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Home education: a choice or last resort?


Home education is often being chosen by parents of children with complex needs as a last resort.

Children leaving secondary school to be home-educated often have complex needs and some make the move as a last resort rather than a preferred choice, new research by Ofsted has revealed.

Ofsted carried out the study: ‘Exploring moving to home education in secondary schools’ across 7 local authorities in the East Midlands specifically to look at how and why children move from secondary school to home education.

Ofsted’s report, published today, says that special educational needs, medical, behavioural or other well-being needs were the main reasons behind such a move for parents and their children.

Parents, local authorities and schools told Ofsted that, often, there was little or no communication about the decision between parties before the child moved, and alternative options or consideration of what was the best outcome for the child were not always discussed.

Ofsted also found that, in some cases, the process of making the move can take less than a day.

Participants reported that children are often moved to home education to resolve pressures at school. For example, parents may remove their child from school to avoid exclusion or prosecution for non-attendance. Some parents also reported that schools had applied indirect pressure to convince them to move their child to home education.

In the absence of a national framework for support, schools and local authorities have different approaches to providing support to parents.

Some schools reported that they were unsure of their responsibilities once a child moved to home education. This led to a breakdown in information-sharing with the parent that could have helped with their child’s ongoing education.

Parents said that they would have benefited from information and guidance on the financial cost of home education. In addition, parents would have liked to have been told more about where their child could sit external exams.

Ofsted’s Chief Inspector, Amanda Spielman, said:

“Home education is a legitimate parental choice and can be a positive decision when parents are well equipped to provide a good education.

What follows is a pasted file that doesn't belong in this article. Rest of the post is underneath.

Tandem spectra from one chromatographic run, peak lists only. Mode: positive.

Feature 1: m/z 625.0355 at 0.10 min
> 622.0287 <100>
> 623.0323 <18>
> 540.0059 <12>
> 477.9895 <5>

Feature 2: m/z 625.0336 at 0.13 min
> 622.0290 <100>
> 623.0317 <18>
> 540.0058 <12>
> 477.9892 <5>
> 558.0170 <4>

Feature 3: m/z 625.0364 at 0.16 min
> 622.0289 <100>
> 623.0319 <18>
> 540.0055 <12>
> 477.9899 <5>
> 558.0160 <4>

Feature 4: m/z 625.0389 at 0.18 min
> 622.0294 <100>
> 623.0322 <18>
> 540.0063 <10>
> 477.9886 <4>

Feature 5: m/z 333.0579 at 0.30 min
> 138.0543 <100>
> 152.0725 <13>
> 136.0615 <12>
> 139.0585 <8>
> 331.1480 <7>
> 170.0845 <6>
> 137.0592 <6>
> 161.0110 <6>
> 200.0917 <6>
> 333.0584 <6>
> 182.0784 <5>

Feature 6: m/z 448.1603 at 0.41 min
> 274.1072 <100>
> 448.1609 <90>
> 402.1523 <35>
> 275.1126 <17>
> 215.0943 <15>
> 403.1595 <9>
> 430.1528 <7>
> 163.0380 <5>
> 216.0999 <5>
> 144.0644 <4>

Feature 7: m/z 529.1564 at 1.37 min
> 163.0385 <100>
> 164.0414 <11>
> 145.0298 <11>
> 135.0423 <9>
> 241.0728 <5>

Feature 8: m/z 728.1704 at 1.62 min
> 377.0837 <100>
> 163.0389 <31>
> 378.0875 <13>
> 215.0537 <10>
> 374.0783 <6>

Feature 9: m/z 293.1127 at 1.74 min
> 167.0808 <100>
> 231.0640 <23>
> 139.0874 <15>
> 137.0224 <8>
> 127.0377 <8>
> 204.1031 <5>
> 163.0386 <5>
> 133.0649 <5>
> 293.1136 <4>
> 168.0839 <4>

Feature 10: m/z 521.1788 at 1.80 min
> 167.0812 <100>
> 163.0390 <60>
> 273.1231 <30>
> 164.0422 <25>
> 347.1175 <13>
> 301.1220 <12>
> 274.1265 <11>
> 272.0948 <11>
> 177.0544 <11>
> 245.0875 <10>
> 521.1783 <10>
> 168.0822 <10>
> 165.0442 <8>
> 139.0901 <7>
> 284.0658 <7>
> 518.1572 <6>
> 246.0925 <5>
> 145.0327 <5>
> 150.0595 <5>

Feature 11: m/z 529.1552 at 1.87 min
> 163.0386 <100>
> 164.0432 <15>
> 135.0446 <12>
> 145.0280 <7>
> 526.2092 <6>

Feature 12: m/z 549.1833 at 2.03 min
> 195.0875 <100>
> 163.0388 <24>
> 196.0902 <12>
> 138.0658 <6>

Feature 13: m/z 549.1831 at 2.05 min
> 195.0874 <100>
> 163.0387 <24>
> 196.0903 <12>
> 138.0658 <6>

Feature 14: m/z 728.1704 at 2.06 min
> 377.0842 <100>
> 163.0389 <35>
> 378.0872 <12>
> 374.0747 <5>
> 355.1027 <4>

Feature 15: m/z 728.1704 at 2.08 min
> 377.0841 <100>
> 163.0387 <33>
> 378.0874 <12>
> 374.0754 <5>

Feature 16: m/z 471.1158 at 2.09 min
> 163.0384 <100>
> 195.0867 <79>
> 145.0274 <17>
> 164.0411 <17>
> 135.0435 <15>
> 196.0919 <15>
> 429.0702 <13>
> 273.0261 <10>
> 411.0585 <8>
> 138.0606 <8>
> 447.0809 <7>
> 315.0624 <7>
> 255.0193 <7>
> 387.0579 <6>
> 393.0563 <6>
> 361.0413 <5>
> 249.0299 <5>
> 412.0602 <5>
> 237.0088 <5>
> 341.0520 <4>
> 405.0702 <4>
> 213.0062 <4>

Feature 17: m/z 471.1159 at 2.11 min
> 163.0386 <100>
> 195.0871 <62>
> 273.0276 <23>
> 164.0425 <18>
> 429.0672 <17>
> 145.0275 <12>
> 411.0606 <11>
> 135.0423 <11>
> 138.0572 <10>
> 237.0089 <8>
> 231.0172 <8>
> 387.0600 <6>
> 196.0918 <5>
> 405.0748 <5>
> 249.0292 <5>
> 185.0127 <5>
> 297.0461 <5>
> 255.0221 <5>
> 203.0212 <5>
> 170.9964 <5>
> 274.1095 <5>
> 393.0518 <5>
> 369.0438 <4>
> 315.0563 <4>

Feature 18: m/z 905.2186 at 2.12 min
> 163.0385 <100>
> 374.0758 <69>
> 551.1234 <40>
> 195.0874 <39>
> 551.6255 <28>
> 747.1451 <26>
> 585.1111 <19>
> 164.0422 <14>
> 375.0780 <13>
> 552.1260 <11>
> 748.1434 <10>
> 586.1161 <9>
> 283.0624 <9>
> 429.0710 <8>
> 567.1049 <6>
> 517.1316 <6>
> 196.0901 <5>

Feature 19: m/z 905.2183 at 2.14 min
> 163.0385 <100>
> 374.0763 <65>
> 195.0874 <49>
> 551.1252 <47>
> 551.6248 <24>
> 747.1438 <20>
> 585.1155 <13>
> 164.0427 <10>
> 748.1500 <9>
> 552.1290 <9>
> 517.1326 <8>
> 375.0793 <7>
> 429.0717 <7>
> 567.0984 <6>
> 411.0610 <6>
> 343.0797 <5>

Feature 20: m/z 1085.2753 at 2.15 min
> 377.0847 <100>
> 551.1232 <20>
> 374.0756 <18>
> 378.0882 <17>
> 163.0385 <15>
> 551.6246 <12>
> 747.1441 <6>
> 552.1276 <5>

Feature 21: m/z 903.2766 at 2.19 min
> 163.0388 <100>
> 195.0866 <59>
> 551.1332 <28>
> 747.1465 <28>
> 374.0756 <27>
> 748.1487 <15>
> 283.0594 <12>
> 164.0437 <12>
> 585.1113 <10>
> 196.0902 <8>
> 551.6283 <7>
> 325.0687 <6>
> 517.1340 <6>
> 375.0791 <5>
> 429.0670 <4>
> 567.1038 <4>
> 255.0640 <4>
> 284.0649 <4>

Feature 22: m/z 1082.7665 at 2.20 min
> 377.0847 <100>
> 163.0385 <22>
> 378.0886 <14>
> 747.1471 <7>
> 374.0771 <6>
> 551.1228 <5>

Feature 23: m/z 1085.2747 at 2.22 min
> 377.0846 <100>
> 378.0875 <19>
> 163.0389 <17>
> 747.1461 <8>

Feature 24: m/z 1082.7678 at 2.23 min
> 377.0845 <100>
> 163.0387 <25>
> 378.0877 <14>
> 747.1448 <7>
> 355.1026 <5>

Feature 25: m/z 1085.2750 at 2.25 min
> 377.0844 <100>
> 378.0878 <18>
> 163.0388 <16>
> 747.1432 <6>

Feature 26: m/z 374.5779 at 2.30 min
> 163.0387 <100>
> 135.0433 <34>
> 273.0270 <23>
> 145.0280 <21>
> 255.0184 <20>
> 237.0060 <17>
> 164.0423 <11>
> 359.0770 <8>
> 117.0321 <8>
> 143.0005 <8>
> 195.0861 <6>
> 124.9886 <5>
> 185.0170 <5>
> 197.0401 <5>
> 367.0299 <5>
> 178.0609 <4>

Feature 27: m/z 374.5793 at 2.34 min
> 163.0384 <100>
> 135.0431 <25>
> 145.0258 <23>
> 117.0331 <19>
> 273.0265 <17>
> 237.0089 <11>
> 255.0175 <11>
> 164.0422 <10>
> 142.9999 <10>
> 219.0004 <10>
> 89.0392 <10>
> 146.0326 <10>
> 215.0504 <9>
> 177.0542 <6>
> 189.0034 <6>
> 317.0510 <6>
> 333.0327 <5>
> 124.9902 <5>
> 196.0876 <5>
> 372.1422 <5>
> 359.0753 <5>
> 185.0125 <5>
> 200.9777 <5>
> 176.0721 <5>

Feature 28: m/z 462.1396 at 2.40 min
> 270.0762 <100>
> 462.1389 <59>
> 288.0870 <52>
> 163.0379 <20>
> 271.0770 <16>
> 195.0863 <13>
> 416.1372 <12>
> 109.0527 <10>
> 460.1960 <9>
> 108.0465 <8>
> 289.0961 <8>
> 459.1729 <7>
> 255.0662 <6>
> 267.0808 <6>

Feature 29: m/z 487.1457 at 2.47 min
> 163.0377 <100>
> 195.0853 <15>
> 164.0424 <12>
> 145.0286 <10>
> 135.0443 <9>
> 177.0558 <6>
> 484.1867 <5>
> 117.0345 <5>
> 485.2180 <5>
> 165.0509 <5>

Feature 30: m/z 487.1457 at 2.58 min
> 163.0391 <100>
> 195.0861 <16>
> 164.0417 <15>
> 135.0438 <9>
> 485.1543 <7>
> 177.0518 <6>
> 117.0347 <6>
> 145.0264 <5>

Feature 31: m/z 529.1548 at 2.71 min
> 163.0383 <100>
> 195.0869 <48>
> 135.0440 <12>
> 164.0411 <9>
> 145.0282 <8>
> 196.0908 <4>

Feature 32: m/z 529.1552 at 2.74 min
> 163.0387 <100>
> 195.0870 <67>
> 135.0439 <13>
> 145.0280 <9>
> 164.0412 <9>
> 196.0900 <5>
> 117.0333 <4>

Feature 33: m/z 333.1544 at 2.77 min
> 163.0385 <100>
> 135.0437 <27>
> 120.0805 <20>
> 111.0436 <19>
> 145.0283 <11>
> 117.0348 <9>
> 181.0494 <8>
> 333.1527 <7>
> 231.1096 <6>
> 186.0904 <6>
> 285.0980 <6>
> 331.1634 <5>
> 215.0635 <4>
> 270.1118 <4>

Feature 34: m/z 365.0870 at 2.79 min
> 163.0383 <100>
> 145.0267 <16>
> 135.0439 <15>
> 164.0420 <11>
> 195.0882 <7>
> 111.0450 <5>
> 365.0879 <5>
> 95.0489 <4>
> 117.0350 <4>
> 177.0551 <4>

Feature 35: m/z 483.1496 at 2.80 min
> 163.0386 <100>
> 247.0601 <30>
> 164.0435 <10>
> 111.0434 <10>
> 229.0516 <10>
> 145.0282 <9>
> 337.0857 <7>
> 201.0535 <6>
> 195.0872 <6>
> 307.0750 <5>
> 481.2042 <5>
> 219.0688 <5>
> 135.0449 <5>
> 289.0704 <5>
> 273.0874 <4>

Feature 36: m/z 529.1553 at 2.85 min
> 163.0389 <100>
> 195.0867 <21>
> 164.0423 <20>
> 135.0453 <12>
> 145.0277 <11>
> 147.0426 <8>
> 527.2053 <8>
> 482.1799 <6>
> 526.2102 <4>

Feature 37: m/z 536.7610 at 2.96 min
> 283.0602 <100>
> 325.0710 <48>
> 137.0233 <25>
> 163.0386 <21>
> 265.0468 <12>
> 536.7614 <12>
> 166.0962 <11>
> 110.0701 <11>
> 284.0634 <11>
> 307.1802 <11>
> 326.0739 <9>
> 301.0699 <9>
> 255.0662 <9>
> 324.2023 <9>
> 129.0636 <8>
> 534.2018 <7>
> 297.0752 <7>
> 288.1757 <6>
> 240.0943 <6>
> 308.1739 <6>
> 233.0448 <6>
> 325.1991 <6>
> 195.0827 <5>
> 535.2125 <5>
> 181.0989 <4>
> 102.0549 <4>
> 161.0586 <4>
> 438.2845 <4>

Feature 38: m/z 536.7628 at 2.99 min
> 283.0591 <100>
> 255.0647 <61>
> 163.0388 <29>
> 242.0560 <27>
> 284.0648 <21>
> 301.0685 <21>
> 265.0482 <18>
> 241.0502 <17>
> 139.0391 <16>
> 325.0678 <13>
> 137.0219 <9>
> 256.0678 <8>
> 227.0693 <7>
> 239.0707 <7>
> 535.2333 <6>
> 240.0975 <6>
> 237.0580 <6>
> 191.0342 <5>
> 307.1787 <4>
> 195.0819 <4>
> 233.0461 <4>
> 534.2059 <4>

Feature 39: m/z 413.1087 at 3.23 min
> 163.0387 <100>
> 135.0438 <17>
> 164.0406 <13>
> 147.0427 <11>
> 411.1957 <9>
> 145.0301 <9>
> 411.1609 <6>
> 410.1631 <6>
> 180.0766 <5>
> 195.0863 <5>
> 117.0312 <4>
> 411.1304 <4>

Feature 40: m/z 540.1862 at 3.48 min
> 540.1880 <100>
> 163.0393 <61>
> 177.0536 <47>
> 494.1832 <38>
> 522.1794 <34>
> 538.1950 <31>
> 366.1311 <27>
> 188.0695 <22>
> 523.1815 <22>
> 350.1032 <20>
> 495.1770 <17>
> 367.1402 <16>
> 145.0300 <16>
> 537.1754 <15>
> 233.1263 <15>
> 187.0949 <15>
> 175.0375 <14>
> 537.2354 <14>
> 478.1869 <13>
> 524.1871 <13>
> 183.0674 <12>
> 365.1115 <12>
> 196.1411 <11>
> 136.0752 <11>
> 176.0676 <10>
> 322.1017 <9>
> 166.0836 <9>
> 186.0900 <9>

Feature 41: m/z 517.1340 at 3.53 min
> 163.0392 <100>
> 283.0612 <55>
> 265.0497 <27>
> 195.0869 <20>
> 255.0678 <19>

“However, children should not be moved to home education simply to resolve difficulties in school. Schools, local authorities and parents need to work together before such a decision is made, to ensure that home education is genuinely in the interests of children and not just the best thing for schools or parents. It’s vital that parents are fully informed about the alternatives, and that they understand all the implications and costs of home-educating their child.”

The report’s recommendations

Ofsted’s report makes several recommendations for government, schools and local authorities, aimed at supporting the interests of children who may be moving from secondary school to home education, including:

  • the DfE should consider the extent to which current legislation and guidance considers children’s views during decisions to home-educate
  • schools and local authorities should develop clear processes for working together once they know a parent’s intention to home-educate
  • local authorities and schools should be aware that when a school writes a letter to remove a child to home education on behalf of a parent, this may be evidence of off-rolling
  • after a move to home education is made, it would be good practice for schools to provide parents with children’s previous classwork

For its part, Ofsted will evaluate carefully the reasons for pupils leaving when pupil movement at a school is unusually high. When Ofsted finds evidence of off-rolling, it will continue to report this clearly and is likely to judge the school’s leadership and management to be inadequate. Where appropriate, and where pupil movement into home education is very high, inspectors will take the views of parents who have moved their children into home education into account in their inspection evidence.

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